How to dress your horse for turnout!
- I know that many of you out there are blessed to have turnout 24/7 for your horses. While this is ideal and desirable for horses in general, it’s not always practical, safe, or available. Lack of space is a big issue for many barns, and turnouts are often a few postage stamp-sized pens for a barn of 50+ horses.
- Other horses are international competitors and have such an unbelievable level of fitness that turning them loose in a field would be a disaster. Other horses are coming back from stall rest for a few days or even a few months or longer. Other horses just go looney bins. Some horses have a game of “let’s pull my shoe” or “I love to kick myself in the tendons”. Some horses have no idea what to do with the turnout that they panic with a capital P. Other horses act as if the turnout is a perfect place for a nap.
If you anticipate shenanigans, your horse might need some boots and bell boots.
Each turnout situation calls for different clothing options for each, so let’s discuss this further, with the understanding that many horses need leg protection and bell boots and/or supervision at some point. Many do not, but in the horse world, better safe than sorry.
- In dressing your horse for turnout, there are many scenarios like weather, the insanity level of your horse, his tendency to yank shoes, etc. to consider. Leg protection and bell boots are a good idea, especially if you are teaching him to be turned out like a civilized horse or you have not turned him out for a while for some reason.
Bell boots are great to protect heel bulbs and also avoid embarrassing calls to the farrier. “Yes, he pulled a shoe off AGAIN….” Face Palm.
Make sure your horse’s boots are properly fitted, and the velcro is free of stickers, hair, and dryer lint to be most effective.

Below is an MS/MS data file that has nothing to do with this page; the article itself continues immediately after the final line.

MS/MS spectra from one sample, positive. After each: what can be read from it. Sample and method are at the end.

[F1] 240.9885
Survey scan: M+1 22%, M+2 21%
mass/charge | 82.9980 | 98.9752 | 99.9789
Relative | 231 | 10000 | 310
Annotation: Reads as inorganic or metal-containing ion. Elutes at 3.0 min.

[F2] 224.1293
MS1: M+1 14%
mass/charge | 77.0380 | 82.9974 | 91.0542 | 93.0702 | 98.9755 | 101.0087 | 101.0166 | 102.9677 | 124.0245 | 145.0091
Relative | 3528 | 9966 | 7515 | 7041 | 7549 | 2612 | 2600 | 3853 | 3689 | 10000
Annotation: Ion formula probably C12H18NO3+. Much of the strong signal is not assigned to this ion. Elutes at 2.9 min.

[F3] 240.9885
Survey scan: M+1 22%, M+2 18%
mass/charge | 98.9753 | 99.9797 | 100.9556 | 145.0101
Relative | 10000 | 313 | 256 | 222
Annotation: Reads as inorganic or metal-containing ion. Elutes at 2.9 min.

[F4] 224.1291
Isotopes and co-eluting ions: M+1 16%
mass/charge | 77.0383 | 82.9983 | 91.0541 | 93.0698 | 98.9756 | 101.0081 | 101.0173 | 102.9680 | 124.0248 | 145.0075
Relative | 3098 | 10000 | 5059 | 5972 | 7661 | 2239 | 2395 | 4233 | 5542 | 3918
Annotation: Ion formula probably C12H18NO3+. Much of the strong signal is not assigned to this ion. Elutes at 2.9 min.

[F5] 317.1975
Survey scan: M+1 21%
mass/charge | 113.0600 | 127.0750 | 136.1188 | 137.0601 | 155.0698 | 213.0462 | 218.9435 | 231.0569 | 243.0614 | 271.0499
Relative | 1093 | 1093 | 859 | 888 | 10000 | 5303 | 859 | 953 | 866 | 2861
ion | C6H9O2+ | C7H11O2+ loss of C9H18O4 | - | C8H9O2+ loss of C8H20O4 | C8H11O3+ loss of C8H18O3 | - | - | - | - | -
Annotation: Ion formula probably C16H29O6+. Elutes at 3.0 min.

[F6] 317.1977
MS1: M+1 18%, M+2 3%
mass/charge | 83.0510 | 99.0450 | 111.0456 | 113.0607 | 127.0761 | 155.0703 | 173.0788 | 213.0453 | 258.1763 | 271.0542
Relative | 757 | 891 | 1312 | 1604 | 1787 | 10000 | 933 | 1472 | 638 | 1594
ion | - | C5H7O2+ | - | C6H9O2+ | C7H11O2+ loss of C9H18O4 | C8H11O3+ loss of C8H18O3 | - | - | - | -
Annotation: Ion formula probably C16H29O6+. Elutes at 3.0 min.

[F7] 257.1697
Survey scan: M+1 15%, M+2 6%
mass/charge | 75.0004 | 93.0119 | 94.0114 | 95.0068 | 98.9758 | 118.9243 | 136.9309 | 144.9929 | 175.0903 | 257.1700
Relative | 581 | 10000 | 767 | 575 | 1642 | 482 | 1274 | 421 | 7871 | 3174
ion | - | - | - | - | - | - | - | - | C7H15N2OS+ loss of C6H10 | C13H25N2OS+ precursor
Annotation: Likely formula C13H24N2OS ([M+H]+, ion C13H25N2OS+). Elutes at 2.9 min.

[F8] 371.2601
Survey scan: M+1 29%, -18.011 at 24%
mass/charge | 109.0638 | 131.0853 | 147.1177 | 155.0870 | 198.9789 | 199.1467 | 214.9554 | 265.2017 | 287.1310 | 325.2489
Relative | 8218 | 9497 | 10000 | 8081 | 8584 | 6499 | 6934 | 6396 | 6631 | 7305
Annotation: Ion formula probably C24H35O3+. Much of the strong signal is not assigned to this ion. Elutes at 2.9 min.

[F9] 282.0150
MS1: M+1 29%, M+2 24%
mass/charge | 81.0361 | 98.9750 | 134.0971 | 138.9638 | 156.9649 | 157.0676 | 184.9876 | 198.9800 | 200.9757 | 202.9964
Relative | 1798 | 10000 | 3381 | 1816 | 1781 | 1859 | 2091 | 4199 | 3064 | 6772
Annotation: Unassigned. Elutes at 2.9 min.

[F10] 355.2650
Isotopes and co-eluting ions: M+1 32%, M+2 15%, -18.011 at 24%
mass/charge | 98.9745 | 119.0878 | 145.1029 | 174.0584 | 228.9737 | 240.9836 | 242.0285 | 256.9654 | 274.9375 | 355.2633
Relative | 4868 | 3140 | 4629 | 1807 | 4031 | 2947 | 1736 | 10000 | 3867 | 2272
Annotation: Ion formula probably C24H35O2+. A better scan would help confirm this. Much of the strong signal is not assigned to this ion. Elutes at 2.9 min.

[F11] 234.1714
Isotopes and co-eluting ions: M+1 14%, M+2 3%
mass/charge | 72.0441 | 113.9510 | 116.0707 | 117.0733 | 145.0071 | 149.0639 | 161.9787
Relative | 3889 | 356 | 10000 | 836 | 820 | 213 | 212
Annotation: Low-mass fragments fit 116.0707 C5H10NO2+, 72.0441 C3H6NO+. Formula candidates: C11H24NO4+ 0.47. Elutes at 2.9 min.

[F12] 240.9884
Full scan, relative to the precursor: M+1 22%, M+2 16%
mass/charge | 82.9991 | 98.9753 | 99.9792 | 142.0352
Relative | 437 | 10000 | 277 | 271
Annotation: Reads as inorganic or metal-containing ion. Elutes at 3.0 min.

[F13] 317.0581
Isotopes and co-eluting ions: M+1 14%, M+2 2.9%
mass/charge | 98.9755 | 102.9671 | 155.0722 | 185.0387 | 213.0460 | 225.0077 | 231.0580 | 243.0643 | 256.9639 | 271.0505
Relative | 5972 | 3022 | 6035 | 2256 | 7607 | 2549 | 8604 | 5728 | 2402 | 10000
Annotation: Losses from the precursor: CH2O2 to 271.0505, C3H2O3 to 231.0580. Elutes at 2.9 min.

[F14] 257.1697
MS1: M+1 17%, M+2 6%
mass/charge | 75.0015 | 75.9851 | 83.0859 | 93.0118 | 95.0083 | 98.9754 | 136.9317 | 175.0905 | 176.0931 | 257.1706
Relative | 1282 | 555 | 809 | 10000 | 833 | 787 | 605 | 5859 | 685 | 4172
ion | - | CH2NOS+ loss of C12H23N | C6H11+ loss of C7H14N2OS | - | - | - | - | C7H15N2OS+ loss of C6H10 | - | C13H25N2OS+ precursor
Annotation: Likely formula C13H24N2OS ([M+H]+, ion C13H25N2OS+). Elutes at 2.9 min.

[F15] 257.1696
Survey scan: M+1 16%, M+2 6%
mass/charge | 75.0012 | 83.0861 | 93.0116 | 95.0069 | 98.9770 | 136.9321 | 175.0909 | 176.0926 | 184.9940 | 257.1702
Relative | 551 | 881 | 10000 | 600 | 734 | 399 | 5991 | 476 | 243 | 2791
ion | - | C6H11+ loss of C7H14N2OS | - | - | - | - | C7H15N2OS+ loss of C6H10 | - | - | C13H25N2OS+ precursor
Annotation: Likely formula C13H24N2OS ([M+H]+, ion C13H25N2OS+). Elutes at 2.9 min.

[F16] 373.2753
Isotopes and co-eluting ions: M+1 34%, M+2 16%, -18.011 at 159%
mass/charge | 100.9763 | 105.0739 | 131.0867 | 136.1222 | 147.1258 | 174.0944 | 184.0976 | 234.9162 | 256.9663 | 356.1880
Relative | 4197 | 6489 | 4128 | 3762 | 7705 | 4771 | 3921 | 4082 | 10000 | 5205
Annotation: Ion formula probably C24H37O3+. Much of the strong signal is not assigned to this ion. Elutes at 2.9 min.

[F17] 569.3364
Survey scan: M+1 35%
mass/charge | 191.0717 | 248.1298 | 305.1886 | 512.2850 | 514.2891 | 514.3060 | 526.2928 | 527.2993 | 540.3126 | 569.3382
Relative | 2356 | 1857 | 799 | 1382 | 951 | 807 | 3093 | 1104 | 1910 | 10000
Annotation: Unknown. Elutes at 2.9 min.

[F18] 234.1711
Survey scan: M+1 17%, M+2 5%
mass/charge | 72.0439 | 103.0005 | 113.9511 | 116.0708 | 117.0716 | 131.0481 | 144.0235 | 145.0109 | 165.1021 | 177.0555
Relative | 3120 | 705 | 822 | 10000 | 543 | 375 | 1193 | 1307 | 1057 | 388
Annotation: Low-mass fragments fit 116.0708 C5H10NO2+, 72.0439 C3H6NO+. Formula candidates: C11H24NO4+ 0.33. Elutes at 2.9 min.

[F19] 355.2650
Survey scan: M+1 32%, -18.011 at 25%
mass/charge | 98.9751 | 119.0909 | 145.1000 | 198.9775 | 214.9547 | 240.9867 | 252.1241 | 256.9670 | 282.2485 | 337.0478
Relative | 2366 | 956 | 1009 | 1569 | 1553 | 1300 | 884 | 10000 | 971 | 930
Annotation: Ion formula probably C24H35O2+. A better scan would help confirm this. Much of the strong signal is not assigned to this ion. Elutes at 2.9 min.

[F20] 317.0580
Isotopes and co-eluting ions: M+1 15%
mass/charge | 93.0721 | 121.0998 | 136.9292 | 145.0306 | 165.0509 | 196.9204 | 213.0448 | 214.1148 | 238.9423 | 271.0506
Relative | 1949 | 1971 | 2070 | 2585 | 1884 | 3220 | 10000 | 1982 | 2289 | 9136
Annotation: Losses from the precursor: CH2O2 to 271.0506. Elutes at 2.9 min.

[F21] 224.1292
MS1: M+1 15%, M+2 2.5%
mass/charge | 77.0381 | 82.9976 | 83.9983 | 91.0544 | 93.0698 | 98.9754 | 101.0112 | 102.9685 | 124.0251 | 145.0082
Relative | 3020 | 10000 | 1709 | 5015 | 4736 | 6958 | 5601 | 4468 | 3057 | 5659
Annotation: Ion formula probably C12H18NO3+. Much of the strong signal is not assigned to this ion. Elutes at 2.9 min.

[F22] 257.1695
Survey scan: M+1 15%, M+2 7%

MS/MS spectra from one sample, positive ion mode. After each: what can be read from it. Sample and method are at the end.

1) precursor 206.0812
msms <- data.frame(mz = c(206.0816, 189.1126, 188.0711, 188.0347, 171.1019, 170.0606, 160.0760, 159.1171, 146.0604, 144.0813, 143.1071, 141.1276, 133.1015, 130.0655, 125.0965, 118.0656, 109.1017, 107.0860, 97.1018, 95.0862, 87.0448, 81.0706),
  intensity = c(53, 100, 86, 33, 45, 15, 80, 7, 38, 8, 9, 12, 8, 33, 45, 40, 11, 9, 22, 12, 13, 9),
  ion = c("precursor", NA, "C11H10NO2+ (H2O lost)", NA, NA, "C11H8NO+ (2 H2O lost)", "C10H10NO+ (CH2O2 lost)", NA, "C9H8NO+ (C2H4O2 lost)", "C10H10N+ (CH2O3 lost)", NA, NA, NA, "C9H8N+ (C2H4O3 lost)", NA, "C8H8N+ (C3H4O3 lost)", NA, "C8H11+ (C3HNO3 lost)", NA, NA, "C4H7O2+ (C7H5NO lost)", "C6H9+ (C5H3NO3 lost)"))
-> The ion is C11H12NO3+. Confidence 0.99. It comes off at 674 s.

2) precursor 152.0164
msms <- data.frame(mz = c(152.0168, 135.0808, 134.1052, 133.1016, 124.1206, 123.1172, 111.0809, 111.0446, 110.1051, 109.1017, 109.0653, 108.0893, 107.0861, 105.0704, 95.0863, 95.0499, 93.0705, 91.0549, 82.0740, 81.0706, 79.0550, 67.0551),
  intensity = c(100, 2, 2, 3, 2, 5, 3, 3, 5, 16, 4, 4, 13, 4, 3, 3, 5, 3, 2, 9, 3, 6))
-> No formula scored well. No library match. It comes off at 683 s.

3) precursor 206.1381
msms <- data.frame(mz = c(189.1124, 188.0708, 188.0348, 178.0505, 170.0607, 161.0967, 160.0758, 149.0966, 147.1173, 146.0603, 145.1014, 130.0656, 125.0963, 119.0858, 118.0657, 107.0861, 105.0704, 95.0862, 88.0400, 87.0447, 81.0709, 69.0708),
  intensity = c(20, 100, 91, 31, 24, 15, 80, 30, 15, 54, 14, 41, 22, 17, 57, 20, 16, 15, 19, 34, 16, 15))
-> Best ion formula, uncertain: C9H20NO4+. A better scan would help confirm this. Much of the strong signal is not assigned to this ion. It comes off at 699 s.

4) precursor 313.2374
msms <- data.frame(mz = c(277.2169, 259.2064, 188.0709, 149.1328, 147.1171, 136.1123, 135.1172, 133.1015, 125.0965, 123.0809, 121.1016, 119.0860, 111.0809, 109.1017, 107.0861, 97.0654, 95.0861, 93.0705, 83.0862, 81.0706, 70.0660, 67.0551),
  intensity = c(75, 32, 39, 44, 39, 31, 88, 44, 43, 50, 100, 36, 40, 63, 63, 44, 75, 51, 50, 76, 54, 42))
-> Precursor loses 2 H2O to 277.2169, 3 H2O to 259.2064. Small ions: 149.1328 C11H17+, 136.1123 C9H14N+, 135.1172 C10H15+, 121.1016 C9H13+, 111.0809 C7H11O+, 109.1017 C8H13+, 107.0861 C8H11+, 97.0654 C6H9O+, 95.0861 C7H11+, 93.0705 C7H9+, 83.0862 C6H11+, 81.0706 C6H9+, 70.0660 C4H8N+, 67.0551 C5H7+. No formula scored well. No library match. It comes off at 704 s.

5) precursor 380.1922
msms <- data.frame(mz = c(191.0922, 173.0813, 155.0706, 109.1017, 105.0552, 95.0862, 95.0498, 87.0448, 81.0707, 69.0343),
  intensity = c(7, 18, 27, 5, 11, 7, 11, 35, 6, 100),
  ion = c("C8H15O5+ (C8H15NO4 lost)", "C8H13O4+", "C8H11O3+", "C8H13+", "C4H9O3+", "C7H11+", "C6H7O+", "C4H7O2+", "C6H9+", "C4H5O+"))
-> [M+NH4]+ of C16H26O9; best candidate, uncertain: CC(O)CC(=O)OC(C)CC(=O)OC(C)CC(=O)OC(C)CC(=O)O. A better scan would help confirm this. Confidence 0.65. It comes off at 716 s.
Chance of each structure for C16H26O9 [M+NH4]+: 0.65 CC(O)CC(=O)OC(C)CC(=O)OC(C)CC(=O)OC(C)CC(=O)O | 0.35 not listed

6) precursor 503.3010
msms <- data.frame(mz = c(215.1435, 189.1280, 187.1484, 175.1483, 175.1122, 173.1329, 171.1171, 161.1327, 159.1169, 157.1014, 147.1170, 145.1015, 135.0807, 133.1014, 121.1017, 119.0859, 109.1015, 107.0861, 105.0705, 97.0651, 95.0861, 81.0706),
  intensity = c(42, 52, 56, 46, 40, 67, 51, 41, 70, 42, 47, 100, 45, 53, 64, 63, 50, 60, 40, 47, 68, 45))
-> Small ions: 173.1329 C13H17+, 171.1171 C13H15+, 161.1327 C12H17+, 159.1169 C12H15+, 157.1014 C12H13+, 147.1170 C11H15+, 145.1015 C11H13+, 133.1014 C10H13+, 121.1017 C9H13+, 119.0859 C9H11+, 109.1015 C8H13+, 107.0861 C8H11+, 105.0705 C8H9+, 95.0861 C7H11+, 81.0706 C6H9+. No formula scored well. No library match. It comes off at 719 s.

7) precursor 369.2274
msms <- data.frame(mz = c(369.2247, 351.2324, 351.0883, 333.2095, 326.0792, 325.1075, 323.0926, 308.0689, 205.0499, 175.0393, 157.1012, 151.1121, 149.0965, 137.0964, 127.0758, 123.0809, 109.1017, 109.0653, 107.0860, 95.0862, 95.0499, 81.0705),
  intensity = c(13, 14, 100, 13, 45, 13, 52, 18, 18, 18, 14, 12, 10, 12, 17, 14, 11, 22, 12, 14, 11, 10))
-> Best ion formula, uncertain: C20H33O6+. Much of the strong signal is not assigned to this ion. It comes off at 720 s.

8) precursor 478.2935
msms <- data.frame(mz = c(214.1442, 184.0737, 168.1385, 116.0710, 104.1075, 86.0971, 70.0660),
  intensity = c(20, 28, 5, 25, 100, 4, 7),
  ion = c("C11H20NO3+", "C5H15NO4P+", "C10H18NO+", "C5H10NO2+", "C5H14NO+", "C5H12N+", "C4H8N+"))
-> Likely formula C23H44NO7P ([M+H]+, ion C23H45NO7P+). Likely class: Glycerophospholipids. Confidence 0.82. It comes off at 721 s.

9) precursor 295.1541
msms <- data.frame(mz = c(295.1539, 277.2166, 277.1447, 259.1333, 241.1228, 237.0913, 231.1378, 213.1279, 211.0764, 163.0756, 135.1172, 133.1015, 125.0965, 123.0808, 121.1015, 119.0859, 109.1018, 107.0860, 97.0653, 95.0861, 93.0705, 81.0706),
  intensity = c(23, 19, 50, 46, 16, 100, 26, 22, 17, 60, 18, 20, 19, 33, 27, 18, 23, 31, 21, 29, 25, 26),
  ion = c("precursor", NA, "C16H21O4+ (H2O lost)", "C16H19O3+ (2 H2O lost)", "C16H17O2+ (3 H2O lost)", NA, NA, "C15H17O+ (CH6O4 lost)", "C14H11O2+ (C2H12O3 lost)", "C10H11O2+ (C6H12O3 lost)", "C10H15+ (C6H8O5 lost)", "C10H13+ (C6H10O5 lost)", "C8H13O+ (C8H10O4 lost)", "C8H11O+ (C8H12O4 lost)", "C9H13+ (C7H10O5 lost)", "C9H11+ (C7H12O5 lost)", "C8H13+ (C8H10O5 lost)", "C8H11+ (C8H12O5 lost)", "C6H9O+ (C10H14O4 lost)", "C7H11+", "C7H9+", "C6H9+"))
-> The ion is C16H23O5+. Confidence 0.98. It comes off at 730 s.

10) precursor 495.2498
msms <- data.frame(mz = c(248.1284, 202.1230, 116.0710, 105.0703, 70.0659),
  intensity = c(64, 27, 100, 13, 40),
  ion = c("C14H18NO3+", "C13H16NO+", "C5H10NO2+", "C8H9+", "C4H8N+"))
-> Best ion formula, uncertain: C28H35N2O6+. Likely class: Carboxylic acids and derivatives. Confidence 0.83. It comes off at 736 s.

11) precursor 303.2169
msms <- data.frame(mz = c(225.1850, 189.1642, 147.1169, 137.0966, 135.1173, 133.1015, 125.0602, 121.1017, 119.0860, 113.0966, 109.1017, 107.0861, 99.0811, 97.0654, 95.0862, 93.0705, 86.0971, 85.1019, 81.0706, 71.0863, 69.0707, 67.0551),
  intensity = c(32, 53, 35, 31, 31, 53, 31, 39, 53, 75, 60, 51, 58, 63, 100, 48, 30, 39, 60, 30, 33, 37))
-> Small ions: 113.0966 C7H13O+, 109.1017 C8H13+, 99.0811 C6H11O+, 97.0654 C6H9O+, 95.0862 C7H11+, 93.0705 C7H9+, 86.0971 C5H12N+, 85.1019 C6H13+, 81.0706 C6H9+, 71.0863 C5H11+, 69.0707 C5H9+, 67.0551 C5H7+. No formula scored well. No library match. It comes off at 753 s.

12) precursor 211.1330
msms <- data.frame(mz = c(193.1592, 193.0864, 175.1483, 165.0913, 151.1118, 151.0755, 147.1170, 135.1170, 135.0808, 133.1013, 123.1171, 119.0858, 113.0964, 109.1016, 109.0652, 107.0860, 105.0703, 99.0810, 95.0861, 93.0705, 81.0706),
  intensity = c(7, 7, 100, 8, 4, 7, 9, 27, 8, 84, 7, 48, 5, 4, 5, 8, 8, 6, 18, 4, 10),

- Boots should not be left on in the summer heat for too long (over an hour or so) as the heat can create some skin issues with sweat and dust. I prefer a softer type, with sheepskin or fleece. Neoprene can heat up so quickly and create tendons that are too hot. If you are expecting rain, neoprene or another high-tech non-fleece boot is the way to go provided they are not too hot.
- I will never turn a horse out with polo wraps because if that closure fails, you have a tangled and panicked horse disaster waiting to happen.
- I will also add bell boots on the front legs, I prefer the easy-on and easy-off velcro kind, although some horses really need the pull-on type of bell boot.
- The key to a smart bell boot choice is making sure it covers the heel and the back of the shoe. If you are trying a new style of bell boot, do so in limited time spurts so you can be sure the new style isn’t rubbing any hair around the pastern.
Add some fly protection (mask, sheet, spray) and you are ready to go.
- A light sheet or blanket in chilly or cold weather may be called for, and having waterproof options is handy just in case! I can’t say enough good things about proper fly protection in the turnout. Fly boots might be a pain to put on sometimes, but less stomping is the goal.
If you leave the halter on, I have only one guideline: it better be leather, or nylon with a leather crown piece so it can break. No exceptions.
- I know that nylon halters are awesome! Great colors and patterns and reasonably priced. Please change the crown piece to a breakaway style. I personally prefer to take horse halters off for turnout, but I have been unlucky enough to try and catch an 18 hand naked horse that is freaking out. Trust me on this one – it’s very difficult to put a halter on a freaking out periscope of a horse/almost as tall as a giraffe and wigging out at the same time. If this is your horse’s SOP, leave a safety halter on.
Sport boots are great for turnout, but avoid fleecy ones in wet weather.
Over time, and depending on your horse and his daily routine, you may find that his “outfit” for turnout becomes more and more naked.
- That’s up to you, but should the day come that he’s been stall rest, or the paddocks have been closed from the torrential rain, or he’s home from a long show weekend, you may need to slap those “bubble wrap” layers on again as he may be super happy to be turned out again. You know your horse better than I do, but even my incredibly mellow geriatric fellow will throw some bucks and prance around if the conditions are just so.
If you need an extra layer of protection for your horse’s legs and face, I suggest these. As an Amazon Associate, I earn from qualifying purchases, which means there’s no extra charge to you! I truly appreciate your support!
Kensington Natural Horse Fly Boots — Stay-Up Technology — Protection from Insect Bites and UV Rays — Sold in Pairs (2 Boots) – for the horse that stomps at flies while turned out.
Shoofly fly boots